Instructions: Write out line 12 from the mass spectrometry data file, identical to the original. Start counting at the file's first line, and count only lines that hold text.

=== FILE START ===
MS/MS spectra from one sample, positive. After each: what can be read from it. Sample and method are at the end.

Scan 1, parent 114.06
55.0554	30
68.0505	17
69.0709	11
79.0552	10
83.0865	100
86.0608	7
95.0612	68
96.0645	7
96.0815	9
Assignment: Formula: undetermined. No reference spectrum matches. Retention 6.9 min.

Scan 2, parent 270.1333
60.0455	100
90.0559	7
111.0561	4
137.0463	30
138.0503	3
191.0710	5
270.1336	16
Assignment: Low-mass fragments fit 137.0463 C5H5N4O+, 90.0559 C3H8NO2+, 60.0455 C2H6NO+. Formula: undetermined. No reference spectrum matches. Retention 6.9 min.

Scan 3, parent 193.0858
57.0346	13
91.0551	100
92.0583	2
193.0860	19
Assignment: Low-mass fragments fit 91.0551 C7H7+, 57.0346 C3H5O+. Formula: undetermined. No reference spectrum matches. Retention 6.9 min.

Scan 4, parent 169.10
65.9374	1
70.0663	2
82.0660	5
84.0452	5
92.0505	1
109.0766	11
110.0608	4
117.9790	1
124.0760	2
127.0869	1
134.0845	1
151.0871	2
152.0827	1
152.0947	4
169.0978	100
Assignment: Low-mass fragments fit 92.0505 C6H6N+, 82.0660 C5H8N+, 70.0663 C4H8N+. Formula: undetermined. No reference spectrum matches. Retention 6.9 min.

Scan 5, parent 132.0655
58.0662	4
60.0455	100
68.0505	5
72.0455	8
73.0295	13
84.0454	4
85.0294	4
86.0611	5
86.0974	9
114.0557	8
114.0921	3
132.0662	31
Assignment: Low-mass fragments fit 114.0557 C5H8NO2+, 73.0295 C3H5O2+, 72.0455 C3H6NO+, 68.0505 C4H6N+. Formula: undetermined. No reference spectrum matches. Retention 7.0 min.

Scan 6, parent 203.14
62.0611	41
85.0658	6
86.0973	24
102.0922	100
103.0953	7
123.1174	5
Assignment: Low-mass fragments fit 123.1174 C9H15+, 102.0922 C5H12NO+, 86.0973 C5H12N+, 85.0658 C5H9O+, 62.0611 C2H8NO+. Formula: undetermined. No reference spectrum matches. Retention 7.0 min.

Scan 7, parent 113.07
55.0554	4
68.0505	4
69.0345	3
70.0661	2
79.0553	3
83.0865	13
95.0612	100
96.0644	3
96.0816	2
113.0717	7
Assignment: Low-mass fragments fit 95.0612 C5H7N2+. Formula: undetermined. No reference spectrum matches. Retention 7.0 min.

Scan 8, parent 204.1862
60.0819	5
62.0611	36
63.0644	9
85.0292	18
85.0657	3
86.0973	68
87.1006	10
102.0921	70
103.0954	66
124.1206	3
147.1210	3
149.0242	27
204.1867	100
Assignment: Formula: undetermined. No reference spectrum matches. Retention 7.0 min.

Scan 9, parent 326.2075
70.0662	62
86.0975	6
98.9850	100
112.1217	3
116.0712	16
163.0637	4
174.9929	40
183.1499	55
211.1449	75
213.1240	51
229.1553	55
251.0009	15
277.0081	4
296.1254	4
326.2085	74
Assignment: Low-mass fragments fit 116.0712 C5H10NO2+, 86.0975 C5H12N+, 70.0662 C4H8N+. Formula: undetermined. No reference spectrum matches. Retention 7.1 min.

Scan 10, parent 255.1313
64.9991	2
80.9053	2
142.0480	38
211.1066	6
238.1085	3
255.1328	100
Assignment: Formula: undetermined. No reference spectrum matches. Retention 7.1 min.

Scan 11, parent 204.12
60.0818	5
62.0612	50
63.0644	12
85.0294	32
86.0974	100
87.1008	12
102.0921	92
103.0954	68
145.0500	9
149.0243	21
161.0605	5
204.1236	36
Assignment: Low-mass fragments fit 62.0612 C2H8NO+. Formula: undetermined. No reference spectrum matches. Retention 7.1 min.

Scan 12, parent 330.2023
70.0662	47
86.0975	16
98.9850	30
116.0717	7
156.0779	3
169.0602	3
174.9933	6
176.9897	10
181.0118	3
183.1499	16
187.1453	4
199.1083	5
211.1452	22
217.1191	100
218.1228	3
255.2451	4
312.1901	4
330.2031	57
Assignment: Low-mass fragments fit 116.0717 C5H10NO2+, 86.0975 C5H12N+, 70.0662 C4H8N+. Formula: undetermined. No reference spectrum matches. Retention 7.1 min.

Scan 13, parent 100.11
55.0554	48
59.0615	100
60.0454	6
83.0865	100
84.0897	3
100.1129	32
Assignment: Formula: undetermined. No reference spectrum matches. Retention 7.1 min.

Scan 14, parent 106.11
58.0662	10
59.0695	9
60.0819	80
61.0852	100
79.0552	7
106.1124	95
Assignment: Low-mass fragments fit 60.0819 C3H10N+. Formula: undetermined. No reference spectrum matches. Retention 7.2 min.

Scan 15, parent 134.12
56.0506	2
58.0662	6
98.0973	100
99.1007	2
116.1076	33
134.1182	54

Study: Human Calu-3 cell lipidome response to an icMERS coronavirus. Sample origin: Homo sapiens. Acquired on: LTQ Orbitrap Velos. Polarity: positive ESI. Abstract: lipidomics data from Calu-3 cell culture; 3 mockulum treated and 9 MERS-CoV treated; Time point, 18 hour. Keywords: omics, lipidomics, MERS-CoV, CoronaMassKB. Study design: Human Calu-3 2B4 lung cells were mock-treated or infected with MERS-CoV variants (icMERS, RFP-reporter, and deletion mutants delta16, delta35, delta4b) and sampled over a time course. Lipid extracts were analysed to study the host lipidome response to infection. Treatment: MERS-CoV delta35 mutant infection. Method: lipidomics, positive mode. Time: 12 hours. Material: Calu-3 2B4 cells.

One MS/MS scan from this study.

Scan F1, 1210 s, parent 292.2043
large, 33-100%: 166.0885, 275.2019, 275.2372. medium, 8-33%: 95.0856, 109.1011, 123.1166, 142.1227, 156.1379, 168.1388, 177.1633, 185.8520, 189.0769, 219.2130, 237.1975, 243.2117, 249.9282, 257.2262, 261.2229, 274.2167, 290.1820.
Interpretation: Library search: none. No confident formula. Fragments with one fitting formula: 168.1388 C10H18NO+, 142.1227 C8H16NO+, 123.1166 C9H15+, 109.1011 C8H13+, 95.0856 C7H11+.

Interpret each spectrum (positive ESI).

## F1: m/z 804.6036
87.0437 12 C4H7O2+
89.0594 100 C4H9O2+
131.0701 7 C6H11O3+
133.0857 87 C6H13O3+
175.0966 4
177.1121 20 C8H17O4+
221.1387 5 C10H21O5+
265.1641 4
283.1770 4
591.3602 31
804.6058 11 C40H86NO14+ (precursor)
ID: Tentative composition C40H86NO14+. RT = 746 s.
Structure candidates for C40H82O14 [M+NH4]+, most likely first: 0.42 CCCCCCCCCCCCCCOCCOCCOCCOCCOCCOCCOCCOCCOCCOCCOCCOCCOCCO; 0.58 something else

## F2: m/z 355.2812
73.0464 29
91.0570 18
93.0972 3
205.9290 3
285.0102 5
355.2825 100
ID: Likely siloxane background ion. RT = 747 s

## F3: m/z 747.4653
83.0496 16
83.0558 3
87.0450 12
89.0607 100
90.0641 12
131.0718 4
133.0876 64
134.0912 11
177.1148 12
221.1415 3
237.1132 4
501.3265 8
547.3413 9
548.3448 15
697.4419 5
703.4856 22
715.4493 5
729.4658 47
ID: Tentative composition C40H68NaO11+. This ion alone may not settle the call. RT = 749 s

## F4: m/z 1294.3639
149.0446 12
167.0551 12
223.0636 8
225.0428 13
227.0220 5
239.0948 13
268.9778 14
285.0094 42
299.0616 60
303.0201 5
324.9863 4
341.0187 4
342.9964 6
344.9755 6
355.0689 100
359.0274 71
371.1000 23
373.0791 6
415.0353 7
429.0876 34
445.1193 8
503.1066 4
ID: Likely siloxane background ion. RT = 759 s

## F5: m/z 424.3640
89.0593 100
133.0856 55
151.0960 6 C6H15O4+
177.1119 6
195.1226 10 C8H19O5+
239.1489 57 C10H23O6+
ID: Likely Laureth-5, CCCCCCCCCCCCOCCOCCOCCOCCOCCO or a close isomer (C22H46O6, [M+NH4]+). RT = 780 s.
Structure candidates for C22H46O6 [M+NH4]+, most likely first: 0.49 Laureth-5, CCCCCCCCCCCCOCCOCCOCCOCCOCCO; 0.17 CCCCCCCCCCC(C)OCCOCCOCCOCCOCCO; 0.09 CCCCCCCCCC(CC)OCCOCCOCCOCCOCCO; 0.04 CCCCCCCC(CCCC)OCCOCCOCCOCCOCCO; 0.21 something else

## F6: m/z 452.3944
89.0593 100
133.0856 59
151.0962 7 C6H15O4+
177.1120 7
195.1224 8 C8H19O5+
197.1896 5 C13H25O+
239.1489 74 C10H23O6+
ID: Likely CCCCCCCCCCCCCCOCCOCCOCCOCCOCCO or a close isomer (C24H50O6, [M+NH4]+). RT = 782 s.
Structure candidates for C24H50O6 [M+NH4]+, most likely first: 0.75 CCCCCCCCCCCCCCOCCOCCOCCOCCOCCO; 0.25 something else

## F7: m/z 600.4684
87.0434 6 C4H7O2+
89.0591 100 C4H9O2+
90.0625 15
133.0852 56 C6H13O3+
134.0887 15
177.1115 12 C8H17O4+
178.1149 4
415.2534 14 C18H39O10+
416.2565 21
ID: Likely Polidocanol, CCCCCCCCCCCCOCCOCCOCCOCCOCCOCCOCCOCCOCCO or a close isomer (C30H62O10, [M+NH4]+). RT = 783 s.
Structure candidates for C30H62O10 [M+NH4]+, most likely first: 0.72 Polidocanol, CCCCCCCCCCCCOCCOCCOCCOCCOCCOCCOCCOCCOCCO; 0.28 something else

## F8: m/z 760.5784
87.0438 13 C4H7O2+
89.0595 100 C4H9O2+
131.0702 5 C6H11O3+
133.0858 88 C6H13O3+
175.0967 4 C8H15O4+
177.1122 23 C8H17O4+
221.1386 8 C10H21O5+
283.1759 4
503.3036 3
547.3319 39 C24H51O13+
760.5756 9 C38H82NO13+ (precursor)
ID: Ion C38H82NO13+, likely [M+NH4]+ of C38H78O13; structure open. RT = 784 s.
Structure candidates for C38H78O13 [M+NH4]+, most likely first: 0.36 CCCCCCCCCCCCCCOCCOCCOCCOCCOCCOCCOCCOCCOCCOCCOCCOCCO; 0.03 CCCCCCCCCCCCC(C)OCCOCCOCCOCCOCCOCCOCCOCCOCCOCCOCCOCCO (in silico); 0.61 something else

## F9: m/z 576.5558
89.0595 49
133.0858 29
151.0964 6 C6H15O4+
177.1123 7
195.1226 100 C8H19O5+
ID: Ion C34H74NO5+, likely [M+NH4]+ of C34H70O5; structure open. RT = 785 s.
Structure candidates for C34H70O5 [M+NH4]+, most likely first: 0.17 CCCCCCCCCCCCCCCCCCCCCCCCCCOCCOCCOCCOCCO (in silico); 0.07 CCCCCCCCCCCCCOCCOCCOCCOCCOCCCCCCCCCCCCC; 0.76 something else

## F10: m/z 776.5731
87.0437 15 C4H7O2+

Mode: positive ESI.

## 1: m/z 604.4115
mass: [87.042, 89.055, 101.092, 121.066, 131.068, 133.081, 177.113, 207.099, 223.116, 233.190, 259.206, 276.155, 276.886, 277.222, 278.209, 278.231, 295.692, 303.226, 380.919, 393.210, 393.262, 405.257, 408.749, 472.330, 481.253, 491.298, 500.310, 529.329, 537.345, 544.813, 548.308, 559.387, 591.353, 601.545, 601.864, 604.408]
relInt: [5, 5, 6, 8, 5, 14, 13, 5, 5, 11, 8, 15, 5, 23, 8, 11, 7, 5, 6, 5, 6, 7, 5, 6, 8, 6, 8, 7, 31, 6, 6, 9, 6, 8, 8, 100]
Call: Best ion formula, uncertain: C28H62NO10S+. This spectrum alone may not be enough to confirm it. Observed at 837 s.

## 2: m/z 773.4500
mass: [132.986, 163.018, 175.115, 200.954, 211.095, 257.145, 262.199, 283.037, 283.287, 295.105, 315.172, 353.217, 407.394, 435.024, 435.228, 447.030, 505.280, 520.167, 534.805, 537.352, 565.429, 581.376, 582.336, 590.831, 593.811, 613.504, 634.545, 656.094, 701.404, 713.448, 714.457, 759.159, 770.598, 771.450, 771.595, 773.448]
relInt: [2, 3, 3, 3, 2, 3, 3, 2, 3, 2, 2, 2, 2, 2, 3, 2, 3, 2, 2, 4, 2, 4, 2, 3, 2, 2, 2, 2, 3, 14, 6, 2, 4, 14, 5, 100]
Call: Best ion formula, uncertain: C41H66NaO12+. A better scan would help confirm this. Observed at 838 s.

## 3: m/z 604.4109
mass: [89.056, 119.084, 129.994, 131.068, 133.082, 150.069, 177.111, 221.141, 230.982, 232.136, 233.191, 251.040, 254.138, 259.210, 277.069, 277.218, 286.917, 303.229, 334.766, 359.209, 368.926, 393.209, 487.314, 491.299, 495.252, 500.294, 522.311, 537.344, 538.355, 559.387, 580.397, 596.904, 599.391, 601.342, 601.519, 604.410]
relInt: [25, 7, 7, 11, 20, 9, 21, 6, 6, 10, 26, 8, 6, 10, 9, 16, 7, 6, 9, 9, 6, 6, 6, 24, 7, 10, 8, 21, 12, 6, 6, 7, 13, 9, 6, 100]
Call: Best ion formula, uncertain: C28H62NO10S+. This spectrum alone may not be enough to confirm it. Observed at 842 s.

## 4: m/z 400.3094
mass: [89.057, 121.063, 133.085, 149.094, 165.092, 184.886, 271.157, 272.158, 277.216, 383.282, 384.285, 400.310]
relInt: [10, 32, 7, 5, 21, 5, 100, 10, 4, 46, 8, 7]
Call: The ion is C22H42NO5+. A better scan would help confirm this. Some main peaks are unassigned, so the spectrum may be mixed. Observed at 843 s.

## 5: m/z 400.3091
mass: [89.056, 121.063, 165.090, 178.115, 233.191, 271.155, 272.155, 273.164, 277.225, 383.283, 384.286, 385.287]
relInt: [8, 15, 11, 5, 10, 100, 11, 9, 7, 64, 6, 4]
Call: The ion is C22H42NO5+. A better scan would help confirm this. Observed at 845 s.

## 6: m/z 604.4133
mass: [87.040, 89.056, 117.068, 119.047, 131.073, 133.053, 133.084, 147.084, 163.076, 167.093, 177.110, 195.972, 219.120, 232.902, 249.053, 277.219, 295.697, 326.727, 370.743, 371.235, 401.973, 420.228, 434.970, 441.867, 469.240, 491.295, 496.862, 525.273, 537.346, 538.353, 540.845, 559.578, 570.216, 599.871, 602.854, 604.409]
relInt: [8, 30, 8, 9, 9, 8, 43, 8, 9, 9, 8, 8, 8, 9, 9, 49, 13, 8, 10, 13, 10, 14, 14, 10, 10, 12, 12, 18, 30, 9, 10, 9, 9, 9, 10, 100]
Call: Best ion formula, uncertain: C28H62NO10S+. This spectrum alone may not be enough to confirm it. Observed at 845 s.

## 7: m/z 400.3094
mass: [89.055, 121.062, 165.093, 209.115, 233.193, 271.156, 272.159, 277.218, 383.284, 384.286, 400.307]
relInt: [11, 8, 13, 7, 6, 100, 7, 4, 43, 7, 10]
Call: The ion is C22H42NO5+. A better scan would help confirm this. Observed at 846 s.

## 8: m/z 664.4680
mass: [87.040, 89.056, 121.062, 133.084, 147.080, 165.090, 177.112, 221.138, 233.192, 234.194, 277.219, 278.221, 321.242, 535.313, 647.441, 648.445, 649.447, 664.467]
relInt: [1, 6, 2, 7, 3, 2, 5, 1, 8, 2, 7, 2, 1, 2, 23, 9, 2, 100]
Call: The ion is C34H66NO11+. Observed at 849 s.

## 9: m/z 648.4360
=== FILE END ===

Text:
Assignment: Formula: undetermined. No reference spectrum matches. Retention 6.9 min.